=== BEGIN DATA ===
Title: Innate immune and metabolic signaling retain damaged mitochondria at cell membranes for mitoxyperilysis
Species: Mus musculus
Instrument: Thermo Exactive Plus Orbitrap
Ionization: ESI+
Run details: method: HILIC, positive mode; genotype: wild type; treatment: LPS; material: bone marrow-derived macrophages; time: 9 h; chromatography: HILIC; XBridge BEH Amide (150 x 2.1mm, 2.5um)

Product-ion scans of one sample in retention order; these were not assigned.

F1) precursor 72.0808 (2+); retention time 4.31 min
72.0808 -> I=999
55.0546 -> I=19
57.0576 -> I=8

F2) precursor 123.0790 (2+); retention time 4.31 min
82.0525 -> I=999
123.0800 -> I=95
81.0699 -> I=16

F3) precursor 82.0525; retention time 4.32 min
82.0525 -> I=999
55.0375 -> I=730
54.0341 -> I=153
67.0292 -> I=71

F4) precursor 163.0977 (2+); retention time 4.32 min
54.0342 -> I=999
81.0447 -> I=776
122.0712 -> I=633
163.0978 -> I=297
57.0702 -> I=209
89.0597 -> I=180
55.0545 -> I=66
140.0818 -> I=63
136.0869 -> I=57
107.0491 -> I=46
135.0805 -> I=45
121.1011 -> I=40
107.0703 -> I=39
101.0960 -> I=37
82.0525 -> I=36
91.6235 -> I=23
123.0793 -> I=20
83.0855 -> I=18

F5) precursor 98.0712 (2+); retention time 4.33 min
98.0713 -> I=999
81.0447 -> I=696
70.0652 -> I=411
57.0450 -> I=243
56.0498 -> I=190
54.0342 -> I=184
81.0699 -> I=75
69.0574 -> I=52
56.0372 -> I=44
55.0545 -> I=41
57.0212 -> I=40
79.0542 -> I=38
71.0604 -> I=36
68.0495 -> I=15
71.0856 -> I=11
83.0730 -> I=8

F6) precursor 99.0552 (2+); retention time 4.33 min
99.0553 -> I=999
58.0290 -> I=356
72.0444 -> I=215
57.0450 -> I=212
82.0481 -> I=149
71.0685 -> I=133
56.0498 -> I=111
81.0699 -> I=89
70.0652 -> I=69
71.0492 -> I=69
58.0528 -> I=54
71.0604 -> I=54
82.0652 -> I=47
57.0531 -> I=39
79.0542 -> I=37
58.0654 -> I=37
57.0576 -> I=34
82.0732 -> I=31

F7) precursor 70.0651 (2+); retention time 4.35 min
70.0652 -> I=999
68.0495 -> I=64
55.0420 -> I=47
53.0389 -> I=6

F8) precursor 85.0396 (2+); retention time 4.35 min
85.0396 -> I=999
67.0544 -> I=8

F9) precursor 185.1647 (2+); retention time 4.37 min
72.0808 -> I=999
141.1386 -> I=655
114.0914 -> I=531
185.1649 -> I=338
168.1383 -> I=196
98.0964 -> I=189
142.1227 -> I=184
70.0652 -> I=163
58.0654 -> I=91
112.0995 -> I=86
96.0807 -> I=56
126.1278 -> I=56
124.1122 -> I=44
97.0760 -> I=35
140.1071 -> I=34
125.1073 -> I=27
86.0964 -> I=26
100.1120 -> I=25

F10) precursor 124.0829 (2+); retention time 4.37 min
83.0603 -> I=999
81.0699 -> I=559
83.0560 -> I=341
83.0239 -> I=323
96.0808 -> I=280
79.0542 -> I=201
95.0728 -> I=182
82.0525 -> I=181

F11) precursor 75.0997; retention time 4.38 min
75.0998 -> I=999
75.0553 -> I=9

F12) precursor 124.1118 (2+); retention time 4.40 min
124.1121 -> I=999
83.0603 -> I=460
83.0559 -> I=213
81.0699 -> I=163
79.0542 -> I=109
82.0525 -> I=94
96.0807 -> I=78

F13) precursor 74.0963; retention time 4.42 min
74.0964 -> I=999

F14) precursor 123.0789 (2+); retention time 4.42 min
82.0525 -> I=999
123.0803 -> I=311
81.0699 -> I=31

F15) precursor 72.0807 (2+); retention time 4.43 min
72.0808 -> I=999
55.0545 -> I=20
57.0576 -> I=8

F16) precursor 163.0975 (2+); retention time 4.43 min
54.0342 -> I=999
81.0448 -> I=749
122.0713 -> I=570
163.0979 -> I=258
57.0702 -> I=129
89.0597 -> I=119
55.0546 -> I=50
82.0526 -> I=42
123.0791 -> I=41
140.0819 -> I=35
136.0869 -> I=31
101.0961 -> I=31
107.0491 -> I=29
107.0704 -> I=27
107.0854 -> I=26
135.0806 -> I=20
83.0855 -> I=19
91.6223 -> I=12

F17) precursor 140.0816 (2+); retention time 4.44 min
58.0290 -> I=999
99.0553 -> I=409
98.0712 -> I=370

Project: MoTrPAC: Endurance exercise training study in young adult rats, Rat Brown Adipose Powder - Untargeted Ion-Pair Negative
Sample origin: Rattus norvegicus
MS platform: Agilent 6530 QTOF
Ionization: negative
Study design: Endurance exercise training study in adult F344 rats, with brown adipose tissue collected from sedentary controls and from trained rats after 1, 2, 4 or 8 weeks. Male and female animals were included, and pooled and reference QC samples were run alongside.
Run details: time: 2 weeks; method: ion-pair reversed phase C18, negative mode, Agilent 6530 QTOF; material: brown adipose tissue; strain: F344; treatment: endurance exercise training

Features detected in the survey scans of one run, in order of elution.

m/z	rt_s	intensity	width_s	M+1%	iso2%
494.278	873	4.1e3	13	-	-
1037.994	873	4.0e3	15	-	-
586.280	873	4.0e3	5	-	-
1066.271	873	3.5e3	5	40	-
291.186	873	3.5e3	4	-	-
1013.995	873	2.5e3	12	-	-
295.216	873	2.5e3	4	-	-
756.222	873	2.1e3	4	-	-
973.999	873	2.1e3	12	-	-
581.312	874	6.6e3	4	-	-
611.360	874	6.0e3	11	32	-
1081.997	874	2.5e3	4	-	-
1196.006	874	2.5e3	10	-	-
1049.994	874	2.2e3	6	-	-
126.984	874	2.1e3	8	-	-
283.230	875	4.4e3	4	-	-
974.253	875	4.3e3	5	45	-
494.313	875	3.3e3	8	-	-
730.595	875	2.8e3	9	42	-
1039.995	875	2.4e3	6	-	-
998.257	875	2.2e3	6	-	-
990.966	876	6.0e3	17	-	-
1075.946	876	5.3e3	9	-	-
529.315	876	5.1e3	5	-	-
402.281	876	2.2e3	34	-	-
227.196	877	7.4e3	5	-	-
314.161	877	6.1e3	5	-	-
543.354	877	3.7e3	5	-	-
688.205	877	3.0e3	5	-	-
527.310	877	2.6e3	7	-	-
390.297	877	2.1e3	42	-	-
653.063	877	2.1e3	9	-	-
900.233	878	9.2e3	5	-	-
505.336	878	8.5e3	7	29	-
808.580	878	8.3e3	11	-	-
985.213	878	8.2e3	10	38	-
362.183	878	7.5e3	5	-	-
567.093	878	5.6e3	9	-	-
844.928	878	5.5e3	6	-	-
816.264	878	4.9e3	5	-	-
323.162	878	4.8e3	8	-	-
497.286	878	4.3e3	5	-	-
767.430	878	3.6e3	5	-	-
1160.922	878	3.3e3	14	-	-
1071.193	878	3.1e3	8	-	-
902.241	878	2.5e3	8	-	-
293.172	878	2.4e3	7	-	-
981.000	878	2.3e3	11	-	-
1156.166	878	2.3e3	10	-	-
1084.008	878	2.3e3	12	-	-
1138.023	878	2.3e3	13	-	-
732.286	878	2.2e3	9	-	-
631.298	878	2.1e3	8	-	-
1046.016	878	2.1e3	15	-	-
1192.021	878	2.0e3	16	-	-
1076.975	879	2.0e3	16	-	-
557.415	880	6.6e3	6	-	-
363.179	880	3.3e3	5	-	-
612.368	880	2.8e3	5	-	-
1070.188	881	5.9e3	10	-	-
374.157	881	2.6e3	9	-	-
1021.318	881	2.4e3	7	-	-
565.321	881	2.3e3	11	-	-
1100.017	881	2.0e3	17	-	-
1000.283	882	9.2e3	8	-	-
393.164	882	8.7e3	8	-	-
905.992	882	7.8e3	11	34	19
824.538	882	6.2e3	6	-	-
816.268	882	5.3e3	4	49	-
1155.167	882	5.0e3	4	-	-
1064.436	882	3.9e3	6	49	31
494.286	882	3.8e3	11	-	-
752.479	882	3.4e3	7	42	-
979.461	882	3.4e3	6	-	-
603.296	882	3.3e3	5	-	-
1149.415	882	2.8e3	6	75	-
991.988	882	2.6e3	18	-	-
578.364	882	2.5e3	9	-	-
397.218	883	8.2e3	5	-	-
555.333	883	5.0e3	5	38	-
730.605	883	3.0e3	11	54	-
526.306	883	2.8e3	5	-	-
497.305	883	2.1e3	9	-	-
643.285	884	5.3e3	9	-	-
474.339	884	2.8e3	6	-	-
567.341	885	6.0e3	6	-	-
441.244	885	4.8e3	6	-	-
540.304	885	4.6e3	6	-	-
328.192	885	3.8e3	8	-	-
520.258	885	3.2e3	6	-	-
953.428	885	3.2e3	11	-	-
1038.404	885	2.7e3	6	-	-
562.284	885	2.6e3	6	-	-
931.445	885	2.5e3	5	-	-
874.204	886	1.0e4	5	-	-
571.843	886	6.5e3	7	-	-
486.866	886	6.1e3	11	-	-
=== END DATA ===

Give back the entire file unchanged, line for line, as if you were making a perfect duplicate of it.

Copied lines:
Title: Innate immune and metabolic signaling retain damaged mitochondria at cell membranes for mitoxyperilysis
Species: Mus musculus
Instrument: Thermo Exactive Plus Orbitrap
Ionization: ESI+
Run details: method: HILIC, positive mode; genotype: wild type; treatment: LPS; material: bone marrow-derived macrophages; time: 9 h; chromatography: HILIC; XBridge BEH Amide (150 x 2.1mm, 2.5um)

Product-ion scans of one sample in retention order; these were not assigned.

F1) precursor 72.0808 (2+); retention time 4.31 min
72.0808 -> I=999
55.0546 -> I=19
57.0576 -> I=8

F2) precursor 123.0790 (2+); retention time 4.31 min
82.0525 -> I=999
123.0800 -> I=95
81.0699 -> I=16

F3) precursor 82.0525; retention time 4.32 min
82.0525 -> I=999
55.0375 -> I=730
54.0341 -> I=153
67.0292 -> I=71

F4) precursor 163.0977 (2+); retention time 4.32 min
54.0342 -> I=999
81.0447 -> I=776
122.0712 -> I=633
163.0978 -> I=297
57.0702 -> I=209
89.0597 -> I=180
55.0545 -> I=66
140.0818 -> I=63
136.0869 -> I=57
107.0491 -> I=46
135.0805 -> I=45
121.1011 -> I=40
107.0703 -> I=39
101.0960 -> I=37
82.0525 -> I=36
91.6235 -> I=23
123.0793 -> I=20
83.0855 -> I=18

F5) precursor 98.0712 (2+); retention time 4.33 min
98.0713 -> I=999
81.0447 -> I=696
70.0652 -> I=411
57.0450 -> I=243
56.0498 -> I=190
54.0342 -> I=184
81.0699 -> I=75
69.0574 -> I=52
56.0372 -> I=44
55.0545 -> I=41
57.0212 -> I=40
79.0542 -> I=38
71.0604 -> I=36
68.0495 -> I=15
71.0856 -> I=11
83.0730 -> I=8

F6) precursor 99.0552 (2+); retention time 4.33 min
99.0553 -> I=999
58.0290 -> I=356
72.0444 -> I=215
57.0450 -> I=212
82.0481 -> I=149
71.0685 -> I=133
56.0498 -> I=111
81.0699 -> I=89
70.0652 -> I=69
71.0492 -> I=69
58.0528 -> I=54
71.0604 -> I=54
82.0652 -> I=47
57.0531 -> I=39
79.0542 -> I=37
58.0654 -> I=37
57.0576 -> I=34
82.0732 -> I=31

F7) precursor 70.0651 (2+); retention time 4.35 min
70.0652 -> I=999
68.0495 -> I=64
55.0420 -> I=47
53.0389 -> I=6

F8) precursor 85.0396 (2+); retention time 4.35 min
85.0396 -> I=999
67.0544 -> I=8

F9) precursor 185.1647 (2+); retention time 4.37 min
72.0808 -> I=999
141.1386 -> I=655
114.0914 -> I=531
185.1649 -> I=338
168.1383 -> I=196
98.0964 -> I=189
142.1227 -> I=184
70.0652 -> I=163
58.0654 -> I=91
112.0995 -> I=86
96.0807 -> I=56
126.1278 -> I=56
124.1122 -> I=44
97.0760 -> I=35
140.1071 -> I=34
125.1073 -> I=27
86.0964 -> I=26
100.1120 -> I=25

F10) precursor 124.0829 (2+); retention time 4.37 min
83.0603 -> I=999
81.0699 -> I=559
83.0560 -> I=341
83.0239 -> I=323
96.0808 -> I=280
79.0542 -> I=201
95.0728 -> I=182
82.0525 -> I=181

F11) precursor 75.0997; retention time 4.38 min
75.0998 -> I=999
75.0553 -> I=9

F12) precursor 124.1118 (2+); retention time 4.40 min
124.1121 -> I=999
83.0603 -> I=460
83.0559 -> I=213
81.0699 -> I=163
79.0542 -> I=109
82.0525 -> I=94
96.0807 -> I=78

F13) precursor 74.0963; retention time 4.42 min
74.0964 -> I=999

F14) precursor 123.0789 (2+); retention time 4.42 min
82.0525 -> I=999
123.0803 -> I=311
81.0699 -> I=31

F15) precursor 72.0807 (2+); retention time 4.43 min
72.0808 -> I=999
55.0545 -> I=20
57.0576 -> I=8

F16) precursor 163.0975 (2+); retention time 4.43 min
54.0342 -> I=999
81.0448 -> I=749
122.0713 -> I=570
163.0979 -> I=258
57.0702 -> I=129
89.0597 -> I=119
55.0546 -> I=50
82.0526 -> I=42
123.0791 -> I=41
140.0819 -> I=35
136.0869 -> I=31
101.0961 -> I=31
107.0491 -> I=29
107.0704 -> I=27
107.0854 -> I=26
135.0806 -> I=20
83.0855 -> I=19
91.6223 -> I=12

F17) precursor 140.0816 (2+); retention time 4.44 min
58.0290 -> I=999
99.0553 -> I=409
98.0712 -> I=370

Project: MoTrPAC: Endurance exercise training study in young adult rats, Rat Brown Adipose Powder - Untargeted Ion-Pair Negative
Sample origin: Rattus norvegicus
MS platform: Agilent 6530 QTOF
Ionization: negative
Study design: Endurance exercise training study in adult F344 rats, with brown adipose tissue collected from sedentary controls and from trained rats after 1, 2, 4 or 8 weeks. Male and female animals were included, and pooled and reference QC samples were run alongside.
Run details: time: 2 weeks; method: ion-pair reversed phase C18, negative mode, Agilent 6530 QTOF; material: brown adipose tissue; strain: F344; treatment: endurance exercise training

Features detected in the survey scans of one run, in order of elution.

m/z	rt_s	intensity	width_s	M+1%	iso2%
494.278	873	4.1e3	13	-	-
1037.994	873	4.0e3	15	-	-
586.280	873	4.0e3	5	-	-
1066.271	873	3.5e3	5	40	-
291.186	873	3.5e3	4	-	-
1013.995	873	2.5e3	12	-	-
295.216	873	2.5e3	4	-	-
756.222	873	2.1e3	4	-	-
973.999	873	2.1e3	12	-	-
581.312	874	6.6e3	4	-	-
611.360	874	6.0e3	11	32	-
1081.997	874	2.5e3	4	-	-
1196.006	874	2.5e3	10	-	-
1049.994	874	2.2e3	6	-	-
126.984	874	2.1e3	8	-	-
283.230	875	4.4e3	4	-	-
974.253	875	4.3e3	5	45	-
494.313	875	3.3e3	8	-	-
730.595	875	2.8e3	9	42	-
1039.995	875	2.4e3	6	-	-
998.257	875	2.2e3	6	-	-
990.966	876	6.0e3	17	-	-
1075.946	876	5.3e3	9	-	-
529.315	876	5.1e3	5	-	-
402.281	876	2.2e3	34	-	-
227.196	877	7.4e3	5	-	-
314.161	877	6.1e3	5	-	-
543.354	877	3.7e3	5	-	-
688.205	877	3.0e3	5	-	-
527.310	877	2.6e3	7	-	-
390.297	877	2.1e3	42	-	-
653.063	877	2.1e3	9	-	-
900.233	878	9.2e3	5	-	-
505.336	878	8.5e3	7	29	-
808.580	878	8.3e3	11	-	-
985.213	878	8.2e3	10	38	-
362.183	878	7.5e3	5	-	-
567.093	878	5.6e3	9	-	-
844.928	878	5.5e3	6	-	-
816.264	878	4.9e3	5	-	-
323.162	878	4.8e3	8	-	-
497.286	878	4.3e3	5	-	-
767.430	878	3.6e3	5	-	-
1160.922	878	3.3e3	14	-	-
1071.193	878	3.1e3	8	-	-
902.241	878	2.5e3	8	-	-
293.172	878	2.4e3	7	-	-
981.000	878	2.3e3	11	-	-
1156.166	878	2.3e3	10	-	-
1084.008	878	2.3e3	12	-	-
1138.023	878	2.3e3	13	-	-
732.286	878	2.2e3	9	-	-
631.298	878	2.1e3	8	-	-
1046.016	878	2.1e3	15	-	-
1192.021	878	2.0e3	16	-	-
1076.975	879	2.0e3	16	-	-
557.415	880	6.6e3	6	-	-
363.179	880	3.3e3	5	-	-
612.368	880	2.8e3	5	-	-
1070.188	881	5.9e3	10	-	-
374.157	881	2.6e3	9	-	-
1021.318	881	2.4e3	7	-	-
565.321	881	2.3e3	11	-	-
1100.017	881	2.0e3	17	-	-
1000.283	882	9.2e3	8	-	-
393.164	882	8.7e3	8	-	-
905.992	882	7.8e3	11	34	19
824.538	882	6.2e3	6	-	-
816.268	882	5.3e3	4	49	-
1155.167	882	5.0e3	4	-	-
1064.436	882	3.9e3	6	49	31
494.286	882	3.8e3	11	-	-
752.479	882	3.4e3	7	42	-
979.461	882	3.4e3	6	-	-
603.296	882	3.3e3	5	-	-
1149.415	882	2.8e3	6	75	-
991.988	882	2.6e3	18	-	-
578.364	882	2.5e3	9	-	-
397.218	883	8.2e3	5	-	-
555.333	883	5.0e3	5	38	-
730.605	883	3.0e3	11	54	-
526.306	883	2.8e3	5	-	-
497.305	883	2.1e3	9	-	-
643.285	884	5.3e3	9	-	-
474.339	884	2.8e3	6	-	-
567.341	885	6.0e3	6	-	-
441.244	885	4.8e3	6	-	-
540.304	885	4.6e3	6	-	-
328.192	885	3.8e3	8	-	-
520.258	885	3.2e3	6	-	-
953.428	885	3.2e3	11	-	-
1038.404	885	2.7e3	6	-	-
562.284	885	2.6e3	6	-	-
931.445	885	2.5e3	5	-	-
874.204	886	1.0e4	5	-	-
571.843	886	6.5e3	7	-	-
486.866	886	6.1e3	11	-	-